If you've read the Faith & Spirituality page on this blog, then you know that up until my early thirties, my Christian faith was practiced and lived out in a non-denominational evangelical setting. Though from infancy through this point in adulthood I had attended a number of different churches, Good Friday always looked pretty much the same: the service would be spent describing and mourning the suffering and death of Christ. Prior to our dismissal, the pastor would remind us in his own words of the following truth: "Friday happened, but Sunday's coming."
He would be referring, of course, to the celebration of the resurrection -- the point at which Christ achieved victory over death and hell, the point at which we sing triumphant sounding songs. And then came the day when little boys would be outfitted in new miniature suits and and little girls in floral dresses and shiny white shoes.
But it was still Good Friday.
It was a little over a decade ago where this trend -- jumping ahead to Easter Sunday before the sun had set on Good Friday -- started to make me uncomfortable. What was so wrong with sitting with the truth of Christ's suffering and death for awhile? We may be living in and looking forward to the truth of the resurrection, but would it kill us for just one day to internalize what it meant for Christ to suffer, and to understand my role in it? There wasn't anything wrong necessarily with looking forward to Sunday, but what was the hurry?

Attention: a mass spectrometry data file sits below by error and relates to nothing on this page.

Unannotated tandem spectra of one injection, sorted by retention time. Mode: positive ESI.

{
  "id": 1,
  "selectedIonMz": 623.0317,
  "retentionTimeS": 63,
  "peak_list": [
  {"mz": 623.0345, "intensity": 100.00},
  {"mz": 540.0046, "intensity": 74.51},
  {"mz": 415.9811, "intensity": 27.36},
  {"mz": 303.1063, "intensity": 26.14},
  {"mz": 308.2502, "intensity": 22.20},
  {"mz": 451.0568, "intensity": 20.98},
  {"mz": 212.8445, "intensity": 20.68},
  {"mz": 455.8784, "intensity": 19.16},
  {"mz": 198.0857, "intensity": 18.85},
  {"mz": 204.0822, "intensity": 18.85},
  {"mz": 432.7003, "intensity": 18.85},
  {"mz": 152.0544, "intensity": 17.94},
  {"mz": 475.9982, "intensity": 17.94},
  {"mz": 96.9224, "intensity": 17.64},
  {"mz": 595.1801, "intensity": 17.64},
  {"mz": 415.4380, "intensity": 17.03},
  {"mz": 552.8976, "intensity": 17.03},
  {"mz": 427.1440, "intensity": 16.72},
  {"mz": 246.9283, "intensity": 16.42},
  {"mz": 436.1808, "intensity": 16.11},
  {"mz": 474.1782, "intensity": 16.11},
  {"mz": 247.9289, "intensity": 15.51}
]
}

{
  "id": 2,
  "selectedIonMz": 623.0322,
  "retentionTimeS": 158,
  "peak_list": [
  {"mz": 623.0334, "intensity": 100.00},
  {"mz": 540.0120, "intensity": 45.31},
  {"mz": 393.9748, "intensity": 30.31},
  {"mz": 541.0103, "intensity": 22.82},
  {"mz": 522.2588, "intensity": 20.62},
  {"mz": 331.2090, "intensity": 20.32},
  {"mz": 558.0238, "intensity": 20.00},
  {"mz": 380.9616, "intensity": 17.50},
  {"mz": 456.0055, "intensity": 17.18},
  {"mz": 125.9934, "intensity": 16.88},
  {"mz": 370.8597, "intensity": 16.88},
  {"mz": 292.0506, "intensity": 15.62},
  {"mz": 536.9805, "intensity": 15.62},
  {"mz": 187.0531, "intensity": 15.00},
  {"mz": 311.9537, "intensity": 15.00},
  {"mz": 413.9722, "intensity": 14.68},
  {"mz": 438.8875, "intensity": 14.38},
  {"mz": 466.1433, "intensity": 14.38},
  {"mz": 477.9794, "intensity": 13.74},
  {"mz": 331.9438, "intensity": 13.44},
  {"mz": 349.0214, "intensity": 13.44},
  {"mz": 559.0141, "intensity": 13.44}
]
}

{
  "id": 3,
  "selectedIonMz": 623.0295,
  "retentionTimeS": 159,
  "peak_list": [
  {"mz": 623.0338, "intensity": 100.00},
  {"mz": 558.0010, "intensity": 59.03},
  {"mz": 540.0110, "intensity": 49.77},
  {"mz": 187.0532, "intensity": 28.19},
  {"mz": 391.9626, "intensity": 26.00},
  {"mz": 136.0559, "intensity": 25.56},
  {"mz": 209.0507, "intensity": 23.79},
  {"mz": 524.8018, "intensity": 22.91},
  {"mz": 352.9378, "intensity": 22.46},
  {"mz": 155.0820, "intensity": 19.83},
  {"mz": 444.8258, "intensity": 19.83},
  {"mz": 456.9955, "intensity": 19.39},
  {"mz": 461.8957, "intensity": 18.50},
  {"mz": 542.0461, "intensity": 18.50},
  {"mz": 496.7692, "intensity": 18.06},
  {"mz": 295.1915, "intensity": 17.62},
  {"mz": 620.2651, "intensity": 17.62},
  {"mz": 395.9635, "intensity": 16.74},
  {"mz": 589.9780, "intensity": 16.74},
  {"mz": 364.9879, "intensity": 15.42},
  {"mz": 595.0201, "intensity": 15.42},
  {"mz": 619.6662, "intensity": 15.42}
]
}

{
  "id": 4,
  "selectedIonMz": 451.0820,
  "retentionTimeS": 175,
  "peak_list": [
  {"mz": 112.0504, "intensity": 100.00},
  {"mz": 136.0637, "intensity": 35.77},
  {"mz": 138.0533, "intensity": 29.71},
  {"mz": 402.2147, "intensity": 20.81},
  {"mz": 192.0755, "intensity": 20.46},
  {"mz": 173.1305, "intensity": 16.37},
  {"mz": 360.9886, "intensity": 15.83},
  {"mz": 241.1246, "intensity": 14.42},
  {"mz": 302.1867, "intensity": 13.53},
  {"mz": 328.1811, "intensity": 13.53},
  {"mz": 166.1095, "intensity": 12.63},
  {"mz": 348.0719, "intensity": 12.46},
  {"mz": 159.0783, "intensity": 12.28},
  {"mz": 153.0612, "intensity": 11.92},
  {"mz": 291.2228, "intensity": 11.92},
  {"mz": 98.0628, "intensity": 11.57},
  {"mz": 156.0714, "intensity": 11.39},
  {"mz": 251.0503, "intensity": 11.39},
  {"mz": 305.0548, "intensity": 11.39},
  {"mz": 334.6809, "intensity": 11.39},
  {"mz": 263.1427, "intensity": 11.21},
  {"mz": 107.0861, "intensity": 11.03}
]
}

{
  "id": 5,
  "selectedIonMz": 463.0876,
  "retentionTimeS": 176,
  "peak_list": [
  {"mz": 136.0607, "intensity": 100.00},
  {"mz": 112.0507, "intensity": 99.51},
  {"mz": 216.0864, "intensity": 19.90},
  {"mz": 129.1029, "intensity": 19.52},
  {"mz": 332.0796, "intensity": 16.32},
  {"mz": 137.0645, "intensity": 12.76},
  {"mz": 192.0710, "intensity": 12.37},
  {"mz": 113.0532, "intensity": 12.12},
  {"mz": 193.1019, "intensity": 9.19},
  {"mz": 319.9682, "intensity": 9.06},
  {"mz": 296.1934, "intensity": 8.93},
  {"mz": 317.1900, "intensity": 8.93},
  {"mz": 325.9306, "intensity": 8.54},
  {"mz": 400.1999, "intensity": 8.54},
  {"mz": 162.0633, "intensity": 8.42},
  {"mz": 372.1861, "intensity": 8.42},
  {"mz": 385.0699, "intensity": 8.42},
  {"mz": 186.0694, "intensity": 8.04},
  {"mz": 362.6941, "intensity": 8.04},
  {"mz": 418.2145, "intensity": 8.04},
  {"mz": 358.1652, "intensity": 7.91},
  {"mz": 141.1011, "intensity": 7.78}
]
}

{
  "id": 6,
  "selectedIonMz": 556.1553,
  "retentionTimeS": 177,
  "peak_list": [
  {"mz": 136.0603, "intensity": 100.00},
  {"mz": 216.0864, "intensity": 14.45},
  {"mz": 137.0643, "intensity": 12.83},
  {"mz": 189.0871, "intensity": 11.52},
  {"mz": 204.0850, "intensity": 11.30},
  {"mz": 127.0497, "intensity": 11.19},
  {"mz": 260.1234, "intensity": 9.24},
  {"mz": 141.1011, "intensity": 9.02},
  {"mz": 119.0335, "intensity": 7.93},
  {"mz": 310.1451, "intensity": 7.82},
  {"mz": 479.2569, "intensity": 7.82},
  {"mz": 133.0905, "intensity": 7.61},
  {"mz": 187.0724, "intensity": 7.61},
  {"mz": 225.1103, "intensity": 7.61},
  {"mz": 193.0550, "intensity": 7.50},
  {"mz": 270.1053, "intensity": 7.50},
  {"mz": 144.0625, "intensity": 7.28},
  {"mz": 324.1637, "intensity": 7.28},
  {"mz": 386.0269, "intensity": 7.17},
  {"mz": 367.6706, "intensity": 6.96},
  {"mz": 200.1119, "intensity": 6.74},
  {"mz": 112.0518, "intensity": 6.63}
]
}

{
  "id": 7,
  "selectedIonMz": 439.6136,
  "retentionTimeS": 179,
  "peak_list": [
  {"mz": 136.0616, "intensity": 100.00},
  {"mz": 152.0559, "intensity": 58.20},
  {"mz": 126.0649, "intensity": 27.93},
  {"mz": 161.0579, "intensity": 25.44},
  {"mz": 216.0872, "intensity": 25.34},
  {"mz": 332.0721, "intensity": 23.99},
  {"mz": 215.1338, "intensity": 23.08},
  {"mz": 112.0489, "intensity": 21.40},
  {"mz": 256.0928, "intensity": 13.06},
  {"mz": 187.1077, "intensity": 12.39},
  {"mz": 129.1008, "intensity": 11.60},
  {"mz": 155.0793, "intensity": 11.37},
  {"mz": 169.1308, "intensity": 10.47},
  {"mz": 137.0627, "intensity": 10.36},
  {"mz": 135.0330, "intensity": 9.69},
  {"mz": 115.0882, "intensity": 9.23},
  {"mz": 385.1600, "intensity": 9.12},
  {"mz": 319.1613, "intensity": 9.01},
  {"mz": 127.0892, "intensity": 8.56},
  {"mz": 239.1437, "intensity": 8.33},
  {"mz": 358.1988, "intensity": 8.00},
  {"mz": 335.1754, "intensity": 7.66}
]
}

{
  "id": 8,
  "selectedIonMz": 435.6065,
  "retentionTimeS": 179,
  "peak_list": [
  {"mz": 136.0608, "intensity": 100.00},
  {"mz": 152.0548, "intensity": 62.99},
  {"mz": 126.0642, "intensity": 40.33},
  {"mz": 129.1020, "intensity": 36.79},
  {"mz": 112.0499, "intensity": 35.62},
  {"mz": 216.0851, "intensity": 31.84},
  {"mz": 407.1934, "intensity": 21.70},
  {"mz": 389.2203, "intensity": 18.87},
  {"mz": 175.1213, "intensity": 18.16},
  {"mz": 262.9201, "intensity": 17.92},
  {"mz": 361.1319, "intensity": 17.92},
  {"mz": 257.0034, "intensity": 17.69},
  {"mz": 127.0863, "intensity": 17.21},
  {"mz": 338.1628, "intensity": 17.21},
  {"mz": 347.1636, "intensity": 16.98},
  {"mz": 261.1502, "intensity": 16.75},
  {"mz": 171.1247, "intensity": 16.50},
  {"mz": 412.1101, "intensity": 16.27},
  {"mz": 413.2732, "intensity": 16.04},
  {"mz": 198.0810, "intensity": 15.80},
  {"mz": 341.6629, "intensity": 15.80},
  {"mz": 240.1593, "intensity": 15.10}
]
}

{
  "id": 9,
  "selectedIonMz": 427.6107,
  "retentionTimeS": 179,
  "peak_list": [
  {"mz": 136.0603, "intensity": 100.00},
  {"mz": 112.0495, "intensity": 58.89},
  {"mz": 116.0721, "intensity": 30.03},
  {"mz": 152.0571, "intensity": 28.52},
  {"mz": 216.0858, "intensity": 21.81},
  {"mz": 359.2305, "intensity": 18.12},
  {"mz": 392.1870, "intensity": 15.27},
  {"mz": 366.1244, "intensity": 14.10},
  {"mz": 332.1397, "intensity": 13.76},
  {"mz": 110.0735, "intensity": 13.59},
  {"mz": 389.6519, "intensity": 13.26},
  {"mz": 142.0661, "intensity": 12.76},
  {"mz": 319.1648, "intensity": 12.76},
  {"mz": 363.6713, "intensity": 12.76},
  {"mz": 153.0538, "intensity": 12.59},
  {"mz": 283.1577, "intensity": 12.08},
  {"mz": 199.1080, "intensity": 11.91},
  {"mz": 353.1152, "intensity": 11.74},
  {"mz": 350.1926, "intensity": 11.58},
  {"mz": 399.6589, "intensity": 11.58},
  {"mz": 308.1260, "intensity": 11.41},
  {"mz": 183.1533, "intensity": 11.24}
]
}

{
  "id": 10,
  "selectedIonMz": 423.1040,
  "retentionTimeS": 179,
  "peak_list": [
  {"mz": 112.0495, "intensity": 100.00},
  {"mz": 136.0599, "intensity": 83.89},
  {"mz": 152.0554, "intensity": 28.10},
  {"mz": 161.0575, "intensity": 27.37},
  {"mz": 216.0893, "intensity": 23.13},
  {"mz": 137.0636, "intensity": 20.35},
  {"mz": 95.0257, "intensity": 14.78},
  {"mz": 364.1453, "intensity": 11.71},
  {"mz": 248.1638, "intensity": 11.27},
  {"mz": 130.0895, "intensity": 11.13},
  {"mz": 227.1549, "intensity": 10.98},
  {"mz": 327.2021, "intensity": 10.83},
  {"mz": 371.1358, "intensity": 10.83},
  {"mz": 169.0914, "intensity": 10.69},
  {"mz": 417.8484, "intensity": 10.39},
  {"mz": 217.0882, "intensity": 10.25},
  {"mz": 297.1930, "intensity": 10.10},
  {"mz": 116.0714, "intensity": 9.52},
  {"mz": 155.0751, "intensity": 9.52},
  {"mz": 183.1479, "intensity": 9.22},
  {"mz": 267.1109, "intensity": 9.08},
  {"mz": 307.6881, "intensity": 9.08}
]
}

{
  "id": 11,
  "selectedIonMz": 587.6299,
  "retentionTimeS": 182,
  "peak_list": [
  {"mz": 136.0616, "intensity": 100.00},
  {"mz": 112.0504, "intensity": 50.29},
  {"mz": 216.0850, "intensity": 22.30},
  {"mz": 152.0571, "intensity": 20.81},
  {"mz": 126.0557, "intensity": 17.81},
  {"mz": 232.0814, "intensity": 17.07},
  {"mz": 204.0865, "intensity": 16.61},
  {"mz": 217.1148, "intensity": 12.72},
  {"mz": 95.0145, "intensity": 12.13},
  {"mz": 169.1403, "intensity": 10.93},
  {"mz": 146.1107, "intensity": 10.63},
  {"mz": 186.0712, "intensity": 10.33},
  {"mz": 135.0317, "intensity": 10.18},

What was so wrong with letting Friday be Friday?
My first Good Friday as a Catholic came about two years ago. As I sat in the pew during the Good Friday Mass, I uttered a brief and silent prayer to God: I wanted to feel the weight of that day, and I wanted to feel it like the disciples felt it.
Someone I love has died a shameful death.
I ran away from him, disowning him when I should have risen to his defense.
A perfect man has been wrongfully accused, offending every natural sense of justice.
He was there because of the things I had done.
No prayer of mine has ever been answered so quickly.
It wasn't long before tears were running down my cheeks, one after the other until they streamed down my face. I started to choke with the crying, wiping my face with the back of my hand, sniffling and reaching for the tissues in my purse.
We were all invited to come forward and venerate the cross, to kneel and touch him, to tell him we were sorry. When it came to be my turn, I touched the pierced feet, knelt, and wept. There was no guise of dignity left in how I cried. I simply didn't care. My grief was real.
My Savior was dead, and I had done it.
Good Friday, and my Jesus is dead and in the tomb.